The following is a guest article from Dorian of Blade and Skillet, the cooking destination for simple, stylish, and satisfying dishes.
Let’s face it gents, with the rise of reality food shows and celebrity chefs, there’s more pressure than ever to perform in the kitchen.
If you’ve fallen into the belief that you need a blow-torch, food processor, and Michelin status to do that, take a sigh of relief, we’re here to help.
With these four steps we’ll equip you with the hardware, knowledge, and resources to take your cooking game from embarrassing to impressive.
1. Start Sharp, Stay Sharp
Whether it’s your closet or your kitchen there are a few items that you can’t skimp on. First and foremost, a proper chef’s knife. A chef’s knife is to a kitchen what a navy blazer is to a closet – it’s a staple.
They range in size, usually between 8-10 inches, but don’t let that distract you. Pick one that feels good in your hand. Everybody’s different so it all comes down to preference. Generally speaking, lighter ones are built for speed whereas ones with a little more weight will do more of the work for you.
In terms of materials, avoid stainless steel. If you want the nitty gritty, stainless steel is a steel alloy, meaning it’s combined with other metals – in this case, usually softer ones – making it more susceptible to nicks. Despite your best efforts to keep it sharp, over time it will lose its edge and be more of an inconvenience than anything.
Japanese steel is known to be the best, but if you talk to anyone who really knows knives they’ll concede that French and German steel is pretty damn good, too. Stick to brands like Global (Japan), Henckels (German), and Sabatier (French), and you should be fine.
Opt for their higher end lines and pay the extra cash now – it’ll last you much longer, and again, it’s made with better materials. You’ll pay anywhere between $150-$250 for a knife of this caliber.
2. Build with Blocks
Next you’ll need a surface to use your handy chef’s knife on, so pick up a proper cutting board. At the end of the day, you can’t really beat a nice wooden chopping block. They’re strong, durable, and always look nice.
The trick with wood is in the maintenance. Never throw it in the dishwasher, don’t let it soak, and if you’re going to use a lot of soap when washing it make sure you have some mineral oil in your cupboard to restore it.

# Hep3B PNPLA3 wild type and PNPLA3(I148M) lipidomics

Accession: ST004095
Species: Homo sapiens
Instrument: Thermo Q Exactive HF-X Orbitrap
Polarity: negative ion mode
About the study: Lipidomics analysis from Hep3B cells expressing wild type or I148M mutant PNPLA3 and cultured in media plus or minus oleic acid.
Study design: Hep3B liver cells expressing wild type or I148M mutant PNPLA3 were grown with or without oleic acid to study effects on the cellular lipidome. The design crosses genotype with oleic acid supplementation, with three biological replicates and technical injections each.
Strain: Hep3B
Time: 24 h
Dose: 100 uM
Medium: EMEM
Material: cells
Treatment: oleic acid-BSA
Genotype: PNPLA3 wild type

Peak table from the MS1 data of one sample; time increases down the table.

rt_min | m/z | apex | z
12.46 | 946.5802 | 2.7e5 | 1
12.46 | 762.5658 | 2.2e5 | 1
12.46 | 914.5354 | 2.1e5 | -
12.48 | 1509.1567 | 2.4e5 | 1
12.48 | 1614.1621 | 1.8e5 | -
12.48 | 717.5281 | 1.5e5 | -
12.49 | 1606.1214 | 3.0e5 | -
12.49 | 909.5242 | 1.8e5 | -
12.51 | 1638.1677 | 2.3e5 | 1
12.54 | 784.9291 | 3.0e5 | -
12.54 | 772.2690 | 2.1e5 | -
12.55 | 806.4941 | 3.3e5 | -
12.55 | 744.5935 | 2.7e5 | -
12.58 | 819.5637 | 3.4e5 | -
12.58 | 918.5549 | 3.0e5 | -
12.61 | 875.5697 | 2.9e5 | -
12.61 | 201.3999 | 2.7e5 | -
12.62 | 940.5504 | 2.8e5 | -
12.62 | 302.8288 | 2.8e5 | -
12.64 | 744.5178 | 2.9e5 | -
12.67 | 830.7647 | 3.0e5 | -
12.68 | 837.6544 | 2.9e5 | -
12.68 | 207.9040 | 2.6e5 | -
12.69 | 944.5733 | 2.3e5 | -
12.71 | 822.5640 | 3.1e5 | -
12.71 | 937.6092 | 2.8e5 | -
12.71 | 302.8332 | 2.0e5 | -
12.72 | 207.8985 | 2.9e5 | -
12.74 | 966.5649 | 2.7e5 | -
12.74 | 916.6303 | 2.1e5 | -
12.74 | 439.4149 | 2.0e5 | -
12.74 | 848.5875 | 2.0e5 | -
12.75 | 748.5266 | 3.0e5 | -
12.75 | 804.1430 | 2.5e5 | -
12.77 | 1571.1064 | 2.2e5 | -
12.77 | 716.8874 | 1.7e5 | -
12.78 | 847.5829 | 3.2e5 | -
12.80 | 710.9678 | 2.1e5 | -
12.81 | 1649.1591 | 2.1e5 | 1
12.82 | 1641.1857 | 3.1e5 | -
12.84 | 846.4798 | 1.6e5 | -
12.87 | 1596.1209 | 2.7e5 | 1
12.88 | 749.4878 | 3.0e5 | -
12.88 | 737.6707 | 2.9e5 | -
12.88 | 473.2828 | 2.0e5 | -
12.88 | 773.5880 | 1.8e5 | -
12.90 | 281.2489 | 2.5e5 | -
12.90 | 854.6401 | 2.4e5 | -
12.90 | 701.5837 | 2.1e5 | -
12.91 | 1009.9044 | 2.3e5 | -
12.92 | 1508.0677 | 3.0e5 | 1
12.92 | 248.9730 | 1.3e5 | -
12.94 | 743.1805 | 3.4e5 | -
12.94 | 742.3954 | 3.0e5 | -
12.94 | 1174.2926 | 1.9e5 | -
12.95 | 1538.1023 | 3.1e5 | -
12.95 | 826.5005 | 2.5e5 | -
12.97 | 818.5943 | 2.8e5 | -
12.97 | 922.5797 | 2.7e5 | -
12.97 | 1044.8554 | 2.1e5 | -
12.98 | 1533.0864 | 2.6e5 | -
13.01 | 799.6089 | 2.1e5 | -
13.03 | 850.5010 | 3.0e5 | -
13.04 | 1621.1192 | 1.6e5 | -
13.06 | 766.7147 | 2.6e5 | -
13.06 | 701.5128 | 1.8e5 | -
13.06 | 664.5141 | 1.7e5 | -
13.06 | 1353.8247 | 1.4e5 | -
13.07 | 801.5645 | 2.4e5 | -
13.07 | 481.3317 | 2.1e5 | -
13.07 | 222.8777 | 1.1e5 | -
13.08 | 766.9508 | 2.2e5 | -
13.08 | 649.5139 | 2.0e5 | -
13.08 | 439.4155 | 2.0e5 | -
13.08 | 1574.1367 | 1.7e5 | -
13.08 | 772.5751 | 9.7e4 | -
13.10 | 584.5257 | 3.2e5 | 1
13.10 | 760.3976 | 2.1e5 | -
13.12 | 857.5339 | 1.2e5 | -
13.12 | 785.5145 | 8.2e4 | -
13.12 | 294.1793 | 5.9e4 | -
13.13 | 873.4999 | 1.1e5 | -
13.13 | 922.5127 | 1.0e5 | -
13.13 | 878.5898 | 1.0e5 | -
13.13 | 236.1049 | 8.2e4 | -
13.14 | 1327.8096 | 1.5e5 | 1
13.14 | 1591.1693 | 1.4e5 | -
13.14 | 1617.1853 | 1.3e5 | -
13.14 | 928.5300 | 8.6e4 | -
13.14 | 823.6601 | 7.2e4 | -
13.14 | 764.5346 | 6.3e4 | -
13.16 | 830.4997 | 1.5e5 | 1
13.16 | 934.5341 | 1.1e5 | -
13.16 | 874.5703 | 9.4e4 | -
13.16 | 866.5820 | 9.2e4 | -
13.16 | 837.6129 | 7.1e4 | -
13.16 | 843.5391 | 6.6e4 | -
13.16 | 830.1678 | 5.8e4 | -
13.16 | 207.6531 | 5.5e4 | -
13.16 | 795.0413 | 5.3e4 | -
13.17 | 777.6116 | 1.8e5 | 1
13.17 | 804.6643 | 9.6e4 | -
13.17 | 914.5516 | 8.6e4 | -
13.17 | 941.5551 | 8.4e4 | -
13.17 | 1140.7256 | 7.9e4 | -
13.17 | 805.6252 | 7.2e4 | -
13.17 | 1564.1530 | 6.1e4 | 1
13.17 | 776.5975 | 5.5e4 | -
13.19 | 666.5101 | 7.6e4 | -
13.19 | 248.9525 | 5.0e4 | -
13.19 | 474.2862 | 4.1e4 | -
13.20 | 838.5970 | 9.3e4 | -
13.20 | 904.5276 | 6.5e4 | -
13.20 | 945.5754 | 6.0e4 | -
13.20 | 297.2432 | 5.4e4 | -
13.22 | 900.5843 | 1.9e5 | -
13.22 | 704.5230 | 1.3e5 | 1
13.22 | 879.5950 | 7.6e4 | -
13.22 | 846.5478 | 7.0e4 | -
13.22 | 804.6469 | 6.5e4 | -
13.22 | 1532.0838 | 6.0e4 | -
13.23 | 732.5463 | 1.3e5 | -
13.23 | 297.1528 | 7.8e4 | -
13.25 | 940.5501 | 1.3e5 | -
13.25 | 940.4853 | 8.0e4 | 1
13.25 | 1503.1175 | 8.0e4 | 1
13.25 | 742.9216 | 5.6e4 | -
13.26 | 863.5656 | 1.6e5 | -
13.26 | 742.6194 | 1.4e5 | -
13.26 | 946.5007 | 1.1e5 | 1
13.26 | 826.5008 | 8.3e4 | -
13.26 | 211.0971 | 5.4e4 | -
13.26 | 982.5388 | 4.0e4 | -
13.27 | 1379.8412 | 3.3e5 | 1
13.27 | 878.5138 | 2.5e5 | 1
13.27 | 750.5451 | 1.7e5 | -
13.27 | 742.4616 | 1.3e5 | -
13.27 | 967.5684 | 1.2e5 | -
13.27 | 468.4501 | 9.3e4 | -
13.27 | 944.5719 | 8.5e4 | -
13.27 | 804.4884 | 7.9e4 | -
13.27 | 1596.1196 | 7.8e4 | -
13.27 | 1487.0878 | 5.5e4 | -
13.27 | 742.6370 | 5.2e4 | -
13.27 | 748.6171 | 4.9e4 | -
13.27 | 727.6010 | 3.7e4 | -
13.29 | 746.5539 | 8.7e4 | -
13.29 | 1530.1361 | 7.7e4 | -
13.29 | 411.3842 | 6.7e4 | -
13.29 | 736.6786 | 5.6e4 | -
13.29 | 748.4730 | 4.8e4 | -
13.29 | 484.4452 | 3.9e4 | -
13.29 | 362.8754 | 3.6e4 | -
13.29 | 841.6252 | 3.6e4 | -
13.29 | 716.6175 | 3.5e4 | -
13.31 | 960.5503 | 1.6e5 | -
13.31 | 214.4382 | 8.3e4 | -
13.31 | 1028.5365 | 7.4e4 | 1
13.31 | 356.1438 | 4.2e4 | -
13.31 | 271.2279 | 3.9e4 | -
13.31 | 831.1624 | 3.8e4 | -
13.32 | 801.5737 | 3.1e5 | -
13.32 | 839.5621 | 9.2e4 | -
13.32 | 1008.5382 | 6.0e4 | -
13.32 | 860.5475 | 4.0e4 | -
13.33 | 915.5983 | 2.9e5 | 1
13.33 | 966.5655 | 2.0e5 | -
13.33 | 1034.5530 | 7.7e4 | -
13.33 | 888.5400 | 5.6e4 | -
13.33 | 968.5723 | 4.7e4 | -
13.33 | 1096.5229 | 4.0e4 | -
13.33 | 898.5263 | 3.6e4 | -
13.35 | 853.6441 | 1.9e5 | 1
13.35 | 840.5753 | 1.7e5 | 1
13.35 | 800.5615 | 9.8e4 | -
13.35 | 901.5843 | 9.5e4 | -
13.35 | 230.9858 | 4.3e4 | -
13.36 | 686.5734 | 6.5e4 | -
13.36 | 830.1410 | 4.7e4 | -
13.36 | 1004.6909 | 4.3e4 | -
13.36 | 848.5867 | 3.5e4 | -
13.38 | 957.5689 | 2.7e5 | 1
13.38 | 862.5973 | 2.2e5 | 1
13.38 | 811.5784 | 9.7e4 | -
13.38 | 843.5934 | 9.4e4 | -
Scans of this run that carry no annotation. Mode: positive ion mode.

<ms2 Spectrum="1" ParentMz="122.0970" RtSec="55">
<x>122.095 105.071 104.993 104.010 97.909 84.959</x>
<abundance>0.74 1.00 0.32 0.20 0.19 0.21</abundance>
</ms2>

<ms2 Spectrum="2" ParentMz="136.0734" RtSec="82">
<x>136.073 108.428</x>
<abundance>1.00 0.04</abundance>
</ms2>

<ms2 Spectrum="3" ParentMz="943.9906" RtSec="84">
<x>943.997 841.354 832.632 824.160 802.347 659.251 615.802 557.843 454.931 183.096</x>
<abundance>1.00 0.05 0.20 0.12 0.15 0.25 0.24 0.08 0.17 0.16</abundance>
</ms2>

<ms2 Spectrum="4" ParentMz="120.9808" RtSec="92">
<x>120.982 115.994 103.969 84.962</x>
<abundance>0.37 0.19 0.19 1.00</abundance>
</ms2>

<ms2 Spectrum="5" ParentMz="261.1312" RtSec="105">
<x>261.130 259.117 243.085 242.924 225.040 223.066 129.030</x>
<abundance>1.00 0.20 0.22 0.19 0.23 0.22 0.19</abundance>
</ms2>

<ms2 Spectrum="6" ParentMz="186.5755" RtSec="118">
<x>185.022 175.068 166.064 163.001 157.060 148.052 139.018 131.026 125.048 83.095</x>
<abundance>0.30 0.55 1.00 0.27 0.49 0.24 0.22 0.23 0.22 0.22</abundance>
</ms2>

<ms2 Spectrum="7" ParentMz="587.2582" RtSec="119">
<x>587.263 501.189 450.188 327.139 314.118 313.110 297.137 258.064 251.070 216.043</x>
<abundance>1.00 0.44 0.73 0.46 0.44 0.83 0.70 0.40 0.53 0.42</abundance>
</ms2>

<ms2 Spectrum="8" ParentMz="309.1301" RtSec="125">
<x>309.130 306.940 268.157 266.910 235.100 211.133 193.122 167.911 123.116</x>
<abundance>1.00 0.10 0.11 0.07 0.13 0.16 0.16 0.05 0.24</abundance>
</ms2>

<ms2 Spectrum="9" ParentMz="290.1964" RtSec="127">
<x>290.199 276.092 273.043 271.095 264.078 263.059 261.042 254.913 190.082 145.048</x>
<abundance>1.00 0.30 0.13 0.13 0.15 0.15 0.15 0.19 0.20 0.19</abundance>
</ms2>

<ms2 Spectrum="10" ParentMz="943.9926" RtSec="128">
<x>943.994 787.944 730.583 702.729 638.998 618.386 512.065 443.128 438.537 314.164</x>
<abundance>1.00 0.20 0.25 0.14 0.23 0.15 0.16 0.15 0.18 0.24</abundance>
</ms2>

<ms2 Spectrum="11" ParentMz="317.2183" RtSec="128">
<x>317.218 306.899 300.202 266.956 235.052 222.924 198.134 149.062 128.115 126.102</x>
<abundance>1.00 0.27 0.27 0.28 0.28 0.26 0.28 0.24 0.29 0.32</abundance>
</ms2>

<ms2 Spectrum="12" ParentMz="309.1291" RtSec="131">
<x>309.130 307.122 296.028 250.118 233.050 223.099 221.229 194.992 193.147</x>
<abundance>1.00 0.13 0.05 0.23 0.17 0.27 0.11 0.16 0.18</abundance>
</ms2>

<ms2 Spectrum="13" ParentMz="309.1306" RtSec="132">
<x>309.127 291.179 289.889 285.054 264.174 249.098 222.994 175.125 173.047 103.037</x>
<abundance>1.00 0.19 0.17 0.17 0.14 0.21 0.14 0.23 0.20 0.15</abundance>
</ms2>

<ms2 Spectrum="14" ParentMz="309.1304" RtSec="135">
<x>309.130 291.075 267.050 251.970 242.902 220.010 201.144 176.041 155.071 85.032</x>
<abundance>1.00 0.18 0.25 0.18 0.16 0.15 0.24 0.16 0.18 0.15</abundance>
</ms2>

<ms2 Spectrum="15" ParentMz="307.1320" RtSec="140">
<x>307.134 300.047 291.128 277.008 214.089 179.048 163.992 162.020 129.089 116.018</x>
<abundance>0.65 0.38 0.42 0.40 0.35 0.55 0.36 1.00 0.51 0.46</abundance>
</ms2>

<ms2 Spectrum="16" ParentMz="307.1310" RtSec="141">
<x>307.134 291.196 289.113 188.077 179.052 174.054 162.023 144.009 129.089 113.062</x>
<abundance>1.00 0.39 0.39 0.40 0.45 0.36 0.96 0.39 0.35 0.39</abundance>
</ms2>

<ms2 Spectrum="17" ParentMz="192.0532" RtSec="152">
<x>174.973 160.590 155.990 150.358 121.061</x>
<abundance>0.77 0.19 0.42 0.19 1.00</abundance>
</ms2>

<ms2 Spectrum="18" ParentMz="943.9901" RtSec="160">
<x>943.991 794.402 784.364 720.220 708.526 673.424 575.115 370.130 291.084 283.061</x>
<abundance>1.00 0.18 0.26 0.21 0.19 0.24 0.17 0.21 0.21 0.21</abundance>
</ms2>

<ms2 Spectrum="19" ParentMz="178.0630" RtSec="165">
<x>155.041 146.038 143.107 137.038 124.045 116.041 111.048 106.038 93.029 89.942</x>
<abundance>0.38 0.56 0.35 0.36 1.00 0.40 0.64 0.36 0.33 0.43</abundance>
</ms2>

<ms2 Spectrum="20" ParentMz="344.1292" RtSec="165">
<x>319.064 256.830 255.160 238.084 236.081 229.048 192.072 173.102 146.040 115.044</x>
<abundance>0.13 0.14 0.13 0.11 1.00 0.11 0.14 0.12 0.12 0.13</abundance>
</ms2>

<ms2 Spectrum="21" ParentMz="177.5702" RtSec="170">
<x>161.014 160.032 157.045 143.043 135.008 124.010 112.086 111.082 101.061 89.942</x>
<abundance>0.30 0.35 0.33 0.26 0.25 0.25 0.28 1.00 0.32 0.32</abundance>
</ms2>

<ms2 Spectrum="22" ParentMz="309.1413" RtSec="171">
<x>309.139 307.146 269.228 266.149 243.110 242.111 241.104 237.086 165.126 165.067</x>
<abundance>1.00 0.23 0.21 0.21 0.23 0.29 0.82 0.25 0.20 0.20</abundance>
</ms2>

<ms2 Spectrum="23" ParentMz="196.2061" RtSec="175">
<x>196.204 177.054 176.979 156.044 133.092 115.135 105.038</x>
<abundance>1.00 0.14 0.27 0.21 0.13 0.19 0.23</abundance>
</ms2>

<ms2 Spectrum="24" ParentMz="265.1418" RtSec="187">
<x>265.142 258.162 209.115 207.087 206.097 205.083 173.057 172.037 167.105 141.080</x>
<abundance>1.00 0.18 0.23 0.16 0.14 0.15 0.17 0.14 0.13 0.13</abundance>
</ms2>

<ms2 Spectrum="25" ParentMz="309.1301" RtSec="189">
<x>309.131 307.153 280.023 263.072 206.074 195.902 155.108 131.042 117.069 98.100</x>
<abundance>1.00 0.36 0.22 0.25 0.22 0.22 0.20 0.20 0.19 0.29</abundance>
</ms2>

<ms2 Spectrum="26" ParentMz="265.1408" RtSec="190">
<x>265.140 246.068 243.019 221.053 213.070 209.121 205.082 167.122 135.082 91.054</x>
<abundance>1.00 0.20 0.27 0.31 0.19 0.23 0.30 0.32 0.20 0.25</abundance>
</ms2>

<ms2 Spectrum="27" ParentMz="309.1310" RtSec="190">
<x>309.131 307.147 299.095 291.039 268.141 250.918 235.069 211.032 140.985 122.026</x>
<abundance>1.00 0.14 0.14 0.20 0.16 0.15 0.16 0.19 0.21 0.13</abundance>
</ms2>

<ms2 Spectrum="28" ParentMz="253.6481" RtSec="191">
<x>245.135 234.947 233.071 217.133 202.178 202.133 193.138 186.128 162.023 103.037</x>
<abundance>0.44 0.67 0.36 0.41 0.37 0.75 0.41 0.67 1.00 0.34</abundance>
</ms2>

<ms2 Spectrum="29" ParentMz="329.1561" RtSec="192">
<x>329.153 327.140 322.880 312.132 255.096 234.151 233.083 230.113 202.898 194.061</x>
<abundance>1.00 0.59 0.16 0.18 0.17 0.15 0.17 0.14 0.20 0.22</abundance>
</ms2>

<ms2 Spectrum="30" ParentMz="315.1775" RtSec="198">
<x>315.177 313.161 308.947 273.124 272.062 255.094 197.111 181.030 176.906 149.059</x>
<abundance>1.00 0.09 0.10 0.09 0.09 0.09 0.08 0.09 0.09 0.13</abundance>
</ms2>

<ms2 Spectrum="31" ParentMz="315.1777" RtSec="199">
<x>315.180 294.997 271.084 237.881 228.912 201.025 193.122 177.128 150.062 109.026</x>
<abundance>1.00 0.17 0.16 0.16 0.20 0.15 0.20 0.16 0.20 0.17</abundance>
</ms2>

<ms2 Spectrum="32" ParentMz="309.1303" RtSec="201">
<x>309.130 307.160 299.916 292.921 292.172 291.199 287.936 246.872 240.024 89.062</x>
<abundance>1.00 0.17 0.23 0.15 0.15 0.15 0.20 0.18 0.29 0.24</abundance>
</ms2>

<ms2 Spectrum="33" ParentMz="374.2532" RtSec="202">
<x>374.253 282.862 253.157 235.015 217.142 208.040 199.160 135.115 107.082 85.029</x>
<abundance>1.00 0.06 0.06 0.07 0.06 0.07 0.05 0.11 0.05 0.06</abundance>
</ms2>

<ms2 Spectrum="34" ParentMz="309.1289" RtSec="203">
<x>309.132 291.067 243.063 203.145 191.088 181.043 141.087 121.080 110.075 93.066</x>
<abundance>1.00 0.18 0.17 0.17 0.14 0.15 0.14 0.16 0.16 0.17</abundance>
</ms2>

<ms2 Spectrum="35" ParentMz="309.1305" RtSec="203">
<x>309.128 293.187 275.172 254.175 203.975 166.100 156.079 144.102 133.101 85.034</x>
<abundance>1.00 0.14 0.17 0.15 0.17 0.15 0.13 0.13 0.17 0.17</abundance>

A good trick is to have a nice big board for chopping all your fruits and vegetables, and have a small cheaper one for your meats. Veggies won’t contaminate your board and you can just clean up with a damp cloth. If you’re not afraid of raw meat, just make sure to scrub with a little soap in the places where the meat sits.
Mineral oil is the stock standard for wood cutting board maintenance. Depending on how often you use your board or how heavily you clean it, you may need to apply it anywhere from once a month to once every 2-3 months.
3. Quality is King
Next, you need something to cook with. No matter what type of synthetic material comes out next, nothing will replace a cast iron skillet. Your cast iron skillet will out live you, and it can probably take a harsher beating, too, so adding it to your arsenal is a no-brainer.
Go for a 10 inch fry pan – it’s all you really need. Don’t worry, you can still use that pots and pans set you got when you moved into your place, but use the old faithful for all the heavy lifting.
Like the cutting board, maintenance is the biggest factor to getting the most out of your skillet. You can buy them pre-seasoned, season it yourself, or just let it season over time. Regardless, like your selvedge denim, avoid washing with soap as much as you can.
Hot water and steel wool will do the trick for pretty much anything. Again, keep it away from the dishwasher and soaking – it’ll keep your skillet and you much happier.
4. Get Inspired
From the seasoned veteran to the fresh faced rookie, everybody needs a good source of inspiration and/or guidance in the kitchen. It keeps your personal menu fresh, your cooking skills on point, and can open you up to things you may have thought were out of your league.
Established chefs like Jamie Oliver and Gordon Ramsay are always helpful when it comes to mastering techniques or discovering dishes with a little more flare to them.
Bloggers are great with experimentation and pushing boundaries with ingredients and flavours.
Also, the New York Times has recently given their cooking section a makeover, making their vast database of recipes more appealing and accessible.
That said, we naturally have a bias towards our own service, Blade & Skillet.
When we created Blade & Skillet, we were looking to combine the best of all worlds – simple steps, small servings, few ingredients all wrapped into a short 3 minute video. Through the eyes of a young professional in a big city, it relates to the busy life we all live.
Whether you get inspired by us or any other source, it’s important that your source fits your lifestyle as much as it fits your difficulty level. Much like your clothing, it’s not just about the fit, or the brand, or the material, it’s a combination of everything and how you pull it off at the end of the day.
To Wrap It Up…
Cooking can be intimidating especially if you don’t cook often, but with the proper hardware, simple direction, and a little inspiration, you can impress even the most experienced foodie (not to mention yourself)!
TELL ME, GENTS:
Do you fancy yourself a chef? Or, at least, a person who enjoys cooking? If so, what’s your favorite meal to whip up? Let me know in the comments below.
[photos via Sebastién Dubois-Didcock]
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